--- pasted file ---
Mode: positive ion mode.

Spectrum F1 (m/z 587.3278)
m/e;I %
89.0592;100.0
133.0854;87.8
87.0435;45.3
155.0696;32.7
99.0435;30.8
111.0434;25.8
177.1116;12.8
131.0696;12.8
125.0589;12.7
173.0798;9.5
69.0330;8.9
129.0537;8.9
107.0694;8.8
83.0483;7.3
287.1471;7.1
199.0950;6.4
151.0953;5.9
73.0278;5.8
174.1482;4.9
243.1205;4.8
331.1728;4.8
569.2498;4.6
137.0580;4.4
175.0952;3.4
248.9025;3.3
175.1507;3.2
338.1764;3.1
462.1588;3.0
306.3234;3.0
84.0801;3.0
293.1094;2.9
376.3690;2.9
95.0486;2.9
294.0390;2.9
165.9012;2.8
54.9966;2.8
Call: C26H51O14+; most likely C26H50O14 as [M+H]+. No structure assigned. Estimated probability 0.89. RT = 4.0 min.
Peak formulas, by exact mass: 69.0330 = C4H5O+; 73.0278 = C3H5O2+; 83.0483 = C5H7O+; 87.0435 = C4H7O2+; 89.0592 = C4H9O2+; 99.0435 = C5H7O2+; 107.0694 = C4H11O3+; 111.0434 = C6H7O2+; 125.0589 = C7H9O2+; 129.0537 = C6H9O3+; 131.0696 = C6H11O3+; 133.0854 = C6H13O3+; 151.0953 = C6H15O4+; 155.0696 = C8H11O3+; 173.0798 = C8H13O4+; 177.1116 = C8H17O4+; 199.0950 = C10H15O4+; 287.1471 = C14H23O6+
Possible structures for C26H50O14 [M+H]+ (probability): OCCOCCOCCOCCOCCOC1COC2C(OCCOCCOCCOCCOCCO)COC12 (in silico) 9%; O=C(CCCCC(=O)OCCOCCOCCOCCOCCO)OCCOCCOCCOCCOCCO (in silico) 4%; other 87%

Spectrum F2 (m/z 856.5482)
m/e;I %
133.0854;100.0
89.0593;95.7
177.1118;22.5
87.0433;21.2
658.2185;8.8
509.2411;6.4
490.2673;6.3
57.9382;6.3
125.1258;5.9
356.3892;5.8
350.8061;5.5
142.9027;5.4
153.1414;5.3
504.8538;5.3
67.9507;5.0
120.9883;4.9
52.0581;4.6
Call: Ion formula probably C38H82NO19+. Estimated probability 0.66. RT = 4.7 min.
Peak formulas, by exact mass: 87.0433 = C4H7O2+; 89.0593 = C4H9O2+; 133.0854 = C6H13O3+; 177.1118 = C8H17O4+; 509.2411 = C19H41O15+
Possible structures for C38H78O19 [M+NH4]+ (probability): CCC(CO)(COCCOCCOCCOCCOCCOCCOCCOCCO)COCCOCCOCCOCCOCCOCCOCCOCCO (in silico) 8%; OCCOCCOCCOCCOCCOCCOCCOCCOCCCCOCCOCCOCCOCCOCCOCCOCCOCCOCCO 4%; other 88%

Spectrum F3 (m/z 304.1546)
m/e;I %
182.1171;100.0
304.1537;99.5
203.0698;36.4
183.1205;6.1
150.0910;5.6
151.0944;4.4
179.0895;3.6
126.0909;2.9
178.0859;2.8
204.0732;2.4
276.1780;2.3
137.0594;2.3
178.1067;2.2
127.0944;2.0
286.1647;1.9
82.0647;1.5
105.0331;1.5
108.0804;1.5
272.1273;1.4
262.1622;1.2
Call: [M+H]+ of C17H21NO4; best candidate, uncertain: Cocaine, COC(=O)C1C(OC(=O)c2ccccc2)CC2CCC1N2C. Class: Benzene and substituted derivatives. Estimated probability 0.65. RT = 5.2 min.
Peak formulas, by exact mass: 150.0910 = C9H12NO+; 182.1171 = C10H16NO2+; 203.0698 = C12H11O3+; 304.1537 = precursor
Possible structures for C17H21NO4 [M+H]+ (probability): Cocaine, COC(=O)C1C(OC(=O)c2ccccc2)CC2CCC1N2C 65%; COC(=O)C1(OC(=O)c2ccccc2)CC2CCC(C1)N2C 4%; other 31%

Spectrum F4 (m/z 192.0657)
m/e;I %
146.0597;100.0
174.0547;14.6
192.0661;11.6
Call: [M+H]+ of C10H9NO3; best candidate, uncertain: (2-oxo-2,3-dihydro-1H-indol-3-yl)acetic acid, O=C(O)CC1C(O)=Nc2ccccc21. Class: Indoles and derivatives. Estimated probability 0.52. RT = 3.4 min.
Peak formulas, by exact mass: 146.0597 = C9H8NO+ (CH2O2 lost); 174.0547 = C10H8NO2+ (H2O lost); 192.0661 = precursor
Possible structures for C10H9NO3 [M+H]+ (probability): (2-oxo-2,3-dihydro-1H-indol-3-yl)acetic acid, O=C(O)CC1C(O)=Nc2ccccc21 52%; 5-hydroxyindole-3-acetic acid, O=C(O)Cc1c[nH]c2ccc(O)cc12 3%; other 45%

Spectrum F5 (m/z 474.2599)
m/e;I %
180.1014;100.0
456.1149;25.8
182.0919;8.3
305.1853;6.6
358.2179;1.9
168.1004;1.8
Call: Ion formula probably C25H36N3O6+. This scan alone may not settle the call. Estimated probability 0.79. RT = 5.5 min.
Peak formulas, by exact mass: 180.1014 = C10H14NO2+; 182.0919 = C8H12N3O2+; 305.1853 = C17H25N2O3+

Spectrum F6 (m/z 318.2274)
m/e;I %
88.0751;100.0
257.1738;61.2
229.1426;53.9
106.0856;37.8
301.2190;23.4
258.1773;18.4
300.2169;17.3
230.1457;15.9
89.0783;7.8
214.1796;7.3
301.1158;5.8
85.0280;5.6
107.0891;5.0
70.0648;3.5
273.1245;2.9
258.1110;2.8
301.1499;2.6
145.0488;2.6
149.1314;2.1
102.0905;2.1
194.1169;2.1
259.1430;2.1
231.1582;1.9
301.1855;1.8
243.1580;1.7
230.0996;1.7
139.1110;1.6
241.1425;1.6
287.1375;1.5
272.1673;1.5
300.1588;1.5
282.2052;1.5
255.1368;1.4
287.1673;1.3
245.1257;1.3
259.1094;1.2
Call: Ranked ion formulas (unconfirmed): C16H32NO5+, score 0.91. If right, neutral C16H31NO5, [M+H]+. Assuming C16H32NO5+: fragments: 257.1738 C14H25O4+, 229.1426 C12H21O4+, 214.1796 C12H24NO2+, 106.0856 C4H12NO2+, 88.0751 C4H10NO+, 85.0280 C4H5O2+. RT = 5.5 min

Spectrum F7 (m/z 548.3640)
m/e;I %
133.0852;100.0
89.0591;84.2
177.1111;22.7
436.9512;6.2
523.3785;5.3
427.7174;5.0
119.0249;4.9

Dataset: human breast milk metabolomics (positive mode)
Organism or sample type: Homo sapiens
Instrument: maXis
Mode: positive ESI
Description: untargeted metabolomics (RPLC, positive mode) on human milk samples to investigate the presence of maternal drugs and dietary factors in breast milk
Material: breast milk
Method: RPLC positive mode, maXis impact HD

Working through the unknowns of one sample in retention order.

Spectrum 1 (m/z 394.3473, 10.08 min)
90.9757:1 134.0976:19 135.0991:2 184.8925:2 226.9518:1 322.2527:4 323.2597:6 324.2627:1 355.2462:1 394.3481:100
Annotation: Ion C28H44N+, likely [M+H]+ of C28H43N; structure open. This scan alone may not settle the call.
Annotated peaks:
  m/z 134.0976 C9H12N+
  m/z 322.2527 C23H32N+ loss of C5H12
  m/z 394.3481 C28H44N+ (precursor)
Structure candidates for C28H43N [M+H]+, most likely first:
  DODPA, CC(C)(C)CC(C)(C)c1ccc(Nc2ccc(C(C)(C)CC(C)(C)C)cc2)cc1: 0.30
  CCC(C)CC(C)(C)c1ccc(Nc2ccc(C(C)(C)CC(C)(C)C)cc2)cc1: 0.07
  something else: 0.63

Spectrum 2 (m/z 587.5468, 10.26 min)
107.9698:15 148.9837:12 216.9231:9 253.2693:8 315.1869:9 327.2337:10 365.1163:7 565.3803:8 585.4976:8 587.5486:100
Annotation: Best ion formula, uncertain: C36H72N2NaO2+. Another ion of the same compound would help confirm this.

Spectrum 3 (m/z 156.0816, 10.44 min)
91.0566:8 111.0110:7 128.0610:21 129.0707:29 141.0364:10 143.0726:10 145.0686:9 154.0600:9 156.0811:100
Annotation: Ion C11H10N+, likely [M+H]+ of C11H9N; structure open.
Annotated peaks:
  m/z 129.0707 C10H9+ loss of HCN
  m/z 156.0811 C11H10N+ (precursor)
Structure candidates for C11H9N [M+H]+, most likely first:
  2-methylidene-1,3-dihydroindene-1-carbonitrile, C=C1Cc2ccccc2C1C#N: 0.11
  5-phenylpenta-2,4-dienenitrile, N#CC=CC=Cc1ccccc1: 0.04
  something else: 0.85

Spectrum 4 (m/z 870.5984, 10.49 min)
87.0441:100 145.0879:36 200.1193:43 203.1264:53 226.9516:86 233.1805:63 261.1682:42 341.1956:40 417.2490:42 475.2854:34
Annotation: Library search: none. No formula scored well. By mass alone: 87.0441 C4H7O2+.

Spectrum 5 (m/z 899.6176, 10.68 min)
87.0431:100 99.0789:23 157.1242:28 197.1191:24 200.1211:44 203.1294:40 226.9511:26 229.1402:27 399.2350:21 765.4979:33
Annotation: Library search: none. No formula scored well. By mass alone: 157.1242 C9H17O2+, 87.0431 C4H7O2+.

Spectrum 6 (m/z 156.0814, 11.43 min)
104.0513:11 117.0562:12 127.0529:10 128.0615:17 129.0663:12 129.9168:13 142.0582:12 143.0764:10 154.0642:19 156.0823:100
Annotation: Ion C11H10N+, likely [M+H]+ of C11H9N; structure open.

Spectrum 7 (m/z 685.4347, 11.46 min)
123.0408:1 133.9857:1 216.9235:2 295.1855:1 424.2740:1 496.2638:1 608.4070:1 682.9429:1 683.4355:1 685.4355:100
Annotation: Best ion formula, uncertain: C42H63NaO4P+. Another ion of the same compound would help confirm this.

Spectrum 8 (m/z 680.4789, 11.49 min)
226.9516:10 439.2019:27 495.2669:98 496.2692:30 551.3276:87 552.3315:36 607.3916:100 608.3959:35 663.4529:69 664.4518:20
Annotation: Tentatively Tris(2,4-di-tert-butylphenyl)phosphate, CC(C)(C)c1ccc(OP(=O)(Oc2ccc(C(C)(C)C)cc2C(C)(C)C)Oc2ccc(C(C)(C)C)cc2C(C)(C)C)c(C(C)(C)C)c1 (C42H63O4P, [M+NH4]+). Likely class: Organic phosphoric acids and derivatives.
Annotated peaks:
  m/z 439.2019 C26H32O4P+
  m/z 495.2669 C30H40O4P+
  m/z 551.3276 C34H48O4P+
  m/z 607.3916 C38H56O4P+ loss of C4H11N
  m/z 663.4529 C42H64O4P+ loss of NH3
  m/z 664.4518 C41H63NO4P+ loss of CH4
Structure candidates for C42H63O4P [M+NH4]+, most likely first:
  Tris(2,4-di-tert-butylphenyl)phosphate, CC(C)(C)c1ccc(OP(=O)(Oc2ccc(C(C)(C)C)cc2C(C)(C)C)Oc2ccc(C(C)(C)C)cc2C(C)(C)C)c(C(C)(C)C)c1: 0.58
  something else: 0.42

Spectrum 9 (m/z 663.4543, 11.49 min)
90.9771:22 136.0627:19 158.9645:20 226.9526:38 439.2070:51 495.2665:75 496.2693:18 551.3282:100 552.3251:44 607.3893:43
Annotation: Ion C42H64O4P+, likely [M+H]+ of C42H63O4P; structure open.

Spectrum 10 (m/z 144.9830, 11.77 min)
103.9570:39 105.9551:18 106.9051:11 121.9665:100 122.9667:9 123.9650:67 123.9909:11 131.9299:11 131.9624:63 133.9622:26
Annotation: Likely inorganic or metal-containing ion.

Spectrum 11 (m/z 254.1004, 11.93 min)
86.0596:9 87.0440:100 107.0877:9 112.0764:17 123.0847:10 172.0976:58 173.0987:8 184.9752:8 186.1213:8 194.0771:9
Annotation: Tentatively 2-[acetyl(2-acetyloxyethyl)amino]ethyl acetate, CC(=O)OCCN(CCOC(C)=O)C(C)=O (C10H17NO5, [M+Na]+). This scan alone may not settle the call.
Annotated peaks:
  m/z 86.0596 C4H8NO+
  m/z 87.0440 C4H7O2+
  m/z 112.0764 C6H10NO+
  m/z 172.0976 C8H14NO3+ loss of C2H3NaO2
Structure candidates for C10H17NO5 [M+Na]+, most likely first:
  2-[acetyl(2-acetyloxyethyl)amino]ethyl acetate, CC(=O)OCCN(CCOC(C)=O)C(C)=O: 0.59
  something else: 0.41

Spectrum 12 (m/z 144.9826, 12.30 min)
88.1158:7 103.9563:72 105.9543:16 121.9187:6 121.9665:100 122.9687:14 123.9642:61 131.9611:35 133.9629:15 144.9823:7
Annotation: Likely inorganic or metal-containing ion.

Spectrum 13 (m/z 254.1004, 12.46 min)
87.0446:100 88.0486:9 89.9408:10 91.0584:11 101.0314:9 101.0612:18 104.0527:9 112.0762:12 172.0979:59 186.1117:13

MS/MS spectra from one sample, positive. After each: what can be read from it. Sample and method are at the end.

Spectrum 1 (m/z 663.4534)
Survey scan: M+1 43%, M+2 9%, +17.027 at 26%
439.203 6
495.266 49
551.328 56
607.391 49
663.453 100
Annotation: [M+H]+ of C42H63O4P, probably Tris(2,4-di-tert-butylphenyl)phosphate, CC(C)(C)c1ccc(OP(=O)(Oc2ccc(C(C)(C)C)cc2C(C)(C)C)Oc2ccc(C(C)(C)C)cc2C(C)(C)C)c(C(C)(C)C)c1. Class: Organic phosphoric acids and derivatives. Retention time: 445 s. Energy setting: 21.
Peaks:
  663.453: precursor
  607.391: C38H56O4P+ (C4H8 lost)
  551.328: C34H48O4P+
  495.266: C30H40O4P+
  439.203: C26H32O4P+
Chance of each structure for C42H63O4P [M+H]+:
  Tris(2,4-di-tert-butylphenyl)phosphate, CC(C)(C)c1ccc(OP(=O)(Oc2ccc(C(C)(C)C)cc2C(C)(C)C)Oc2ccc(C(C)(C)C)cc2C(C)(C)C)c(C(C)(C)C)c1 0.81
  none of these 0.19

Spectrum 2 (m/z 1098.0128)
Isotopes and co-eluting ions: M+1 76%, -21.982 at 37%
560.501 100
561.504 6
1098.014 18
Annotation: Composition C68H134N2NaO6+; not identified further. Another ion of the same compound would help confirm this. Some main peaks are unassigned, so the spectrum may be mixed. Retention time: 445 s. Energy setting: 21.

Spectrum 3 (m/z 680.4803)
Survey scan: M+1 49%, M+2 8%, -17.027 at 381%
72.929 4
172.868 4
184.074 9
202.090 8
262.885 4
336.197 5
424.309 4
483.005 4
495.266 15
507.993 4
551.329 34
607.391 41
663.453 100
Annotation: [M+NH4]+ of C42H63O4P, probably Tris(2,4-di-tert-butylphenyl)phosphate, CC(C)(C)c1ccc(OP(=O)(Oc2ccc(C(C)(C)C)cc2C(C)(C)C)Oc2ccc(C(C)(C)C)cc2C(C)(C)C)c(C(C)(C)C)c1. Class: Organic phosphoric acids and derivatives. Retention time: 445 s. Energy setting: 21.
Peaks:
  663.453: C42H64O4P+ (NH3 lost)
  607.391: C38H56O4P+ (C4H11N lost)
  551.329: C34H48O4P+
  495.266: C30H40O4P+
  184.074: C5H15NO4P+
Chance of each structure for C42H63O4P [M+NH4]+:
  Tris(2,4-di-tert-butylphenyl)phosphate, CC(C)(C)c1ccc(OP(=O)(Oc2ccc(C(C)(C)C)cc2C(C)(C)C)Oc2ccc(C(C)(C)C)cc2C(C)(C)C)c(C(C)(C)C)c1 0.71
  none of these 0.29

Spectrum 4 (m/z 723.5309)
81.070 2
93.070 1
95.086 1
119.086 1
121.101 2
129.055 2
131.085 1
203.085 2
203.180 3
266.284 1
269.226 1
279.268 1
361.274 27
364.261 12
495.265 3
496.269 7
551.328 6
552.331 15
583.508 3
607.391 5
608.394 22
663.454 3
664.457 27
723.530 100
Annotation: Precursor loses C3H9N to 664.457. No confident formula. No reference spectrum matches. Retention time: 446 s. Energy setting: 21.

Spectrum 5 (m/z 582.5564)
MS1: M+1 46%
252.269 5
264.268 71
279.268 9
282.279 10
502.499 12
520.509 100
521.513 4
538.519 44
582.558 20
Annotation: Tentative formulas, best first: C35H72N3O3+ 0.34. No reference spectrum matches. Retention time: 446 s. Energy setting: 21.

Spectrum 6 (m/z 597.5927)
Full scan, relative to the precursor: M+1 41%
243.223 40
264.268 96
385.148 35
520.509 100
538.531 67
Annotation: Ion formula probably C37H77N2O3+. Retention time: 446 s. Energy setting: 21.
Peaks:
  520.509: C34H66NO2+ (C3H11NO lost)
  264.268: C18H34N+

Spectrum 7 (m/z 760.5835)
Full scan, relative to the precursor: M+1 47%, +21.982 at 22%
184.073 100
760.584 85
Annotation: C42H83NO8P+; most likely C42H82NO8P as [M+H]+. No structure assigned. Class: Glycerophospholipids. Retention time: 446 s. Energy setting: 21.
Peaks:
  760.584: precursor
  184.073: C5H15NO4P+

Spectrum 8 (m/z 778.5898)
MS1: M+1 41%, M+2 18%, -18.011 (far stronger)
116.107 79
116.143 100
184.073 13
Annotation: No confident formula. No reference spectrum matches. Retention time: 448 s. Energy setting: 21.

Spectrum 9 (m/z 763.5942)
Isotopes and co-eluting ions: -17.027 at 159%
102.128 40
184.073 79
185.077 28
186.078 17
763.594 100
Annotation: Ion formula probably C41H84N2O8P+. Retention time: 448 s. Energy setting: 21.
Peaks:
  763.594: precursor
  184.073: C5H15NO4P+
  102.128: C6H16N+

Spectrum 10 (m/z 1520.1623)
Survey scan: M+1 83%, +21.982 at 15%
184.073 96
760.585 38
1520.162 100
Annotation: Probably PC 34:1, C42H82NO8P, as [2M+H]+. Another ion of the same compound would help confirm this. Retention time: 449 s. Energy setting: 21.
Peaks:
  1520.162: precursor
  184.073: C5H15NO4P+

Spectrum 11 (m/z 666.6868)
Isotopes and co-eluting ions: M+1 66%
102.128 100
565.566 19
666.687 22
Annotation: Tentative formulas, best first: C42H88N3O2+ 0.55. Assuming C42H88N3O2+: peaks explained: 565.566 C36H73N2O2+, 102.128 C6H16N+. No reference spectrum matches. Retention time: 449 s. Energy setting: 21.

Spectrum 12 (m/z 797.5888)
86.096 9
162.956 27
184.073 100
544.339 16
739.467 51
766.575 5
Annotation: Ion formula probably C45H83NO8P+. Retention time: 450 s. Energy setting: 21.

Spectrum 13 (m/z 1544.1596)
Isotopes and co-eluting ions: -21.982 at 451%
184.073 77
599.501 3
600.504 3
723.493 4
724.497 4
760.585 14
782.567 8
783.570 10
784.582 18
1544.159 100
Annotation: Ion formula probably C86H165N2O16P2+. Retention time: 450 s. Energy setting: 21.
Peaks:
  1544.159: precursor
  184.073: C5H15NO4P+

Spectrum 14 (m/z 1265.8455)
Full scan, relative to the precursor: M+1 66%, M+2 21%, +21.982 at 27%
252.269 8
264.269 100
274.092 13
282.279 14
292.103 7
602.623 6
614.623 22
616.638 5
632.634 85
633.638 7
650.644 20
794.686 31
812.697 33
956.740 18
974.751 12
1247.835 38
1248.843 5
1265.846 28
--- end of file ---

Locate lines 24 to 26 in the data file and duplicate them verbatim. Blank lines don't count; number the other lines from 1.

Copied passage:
331.1728;4.8
569.2498;4.6
137.0580;4.4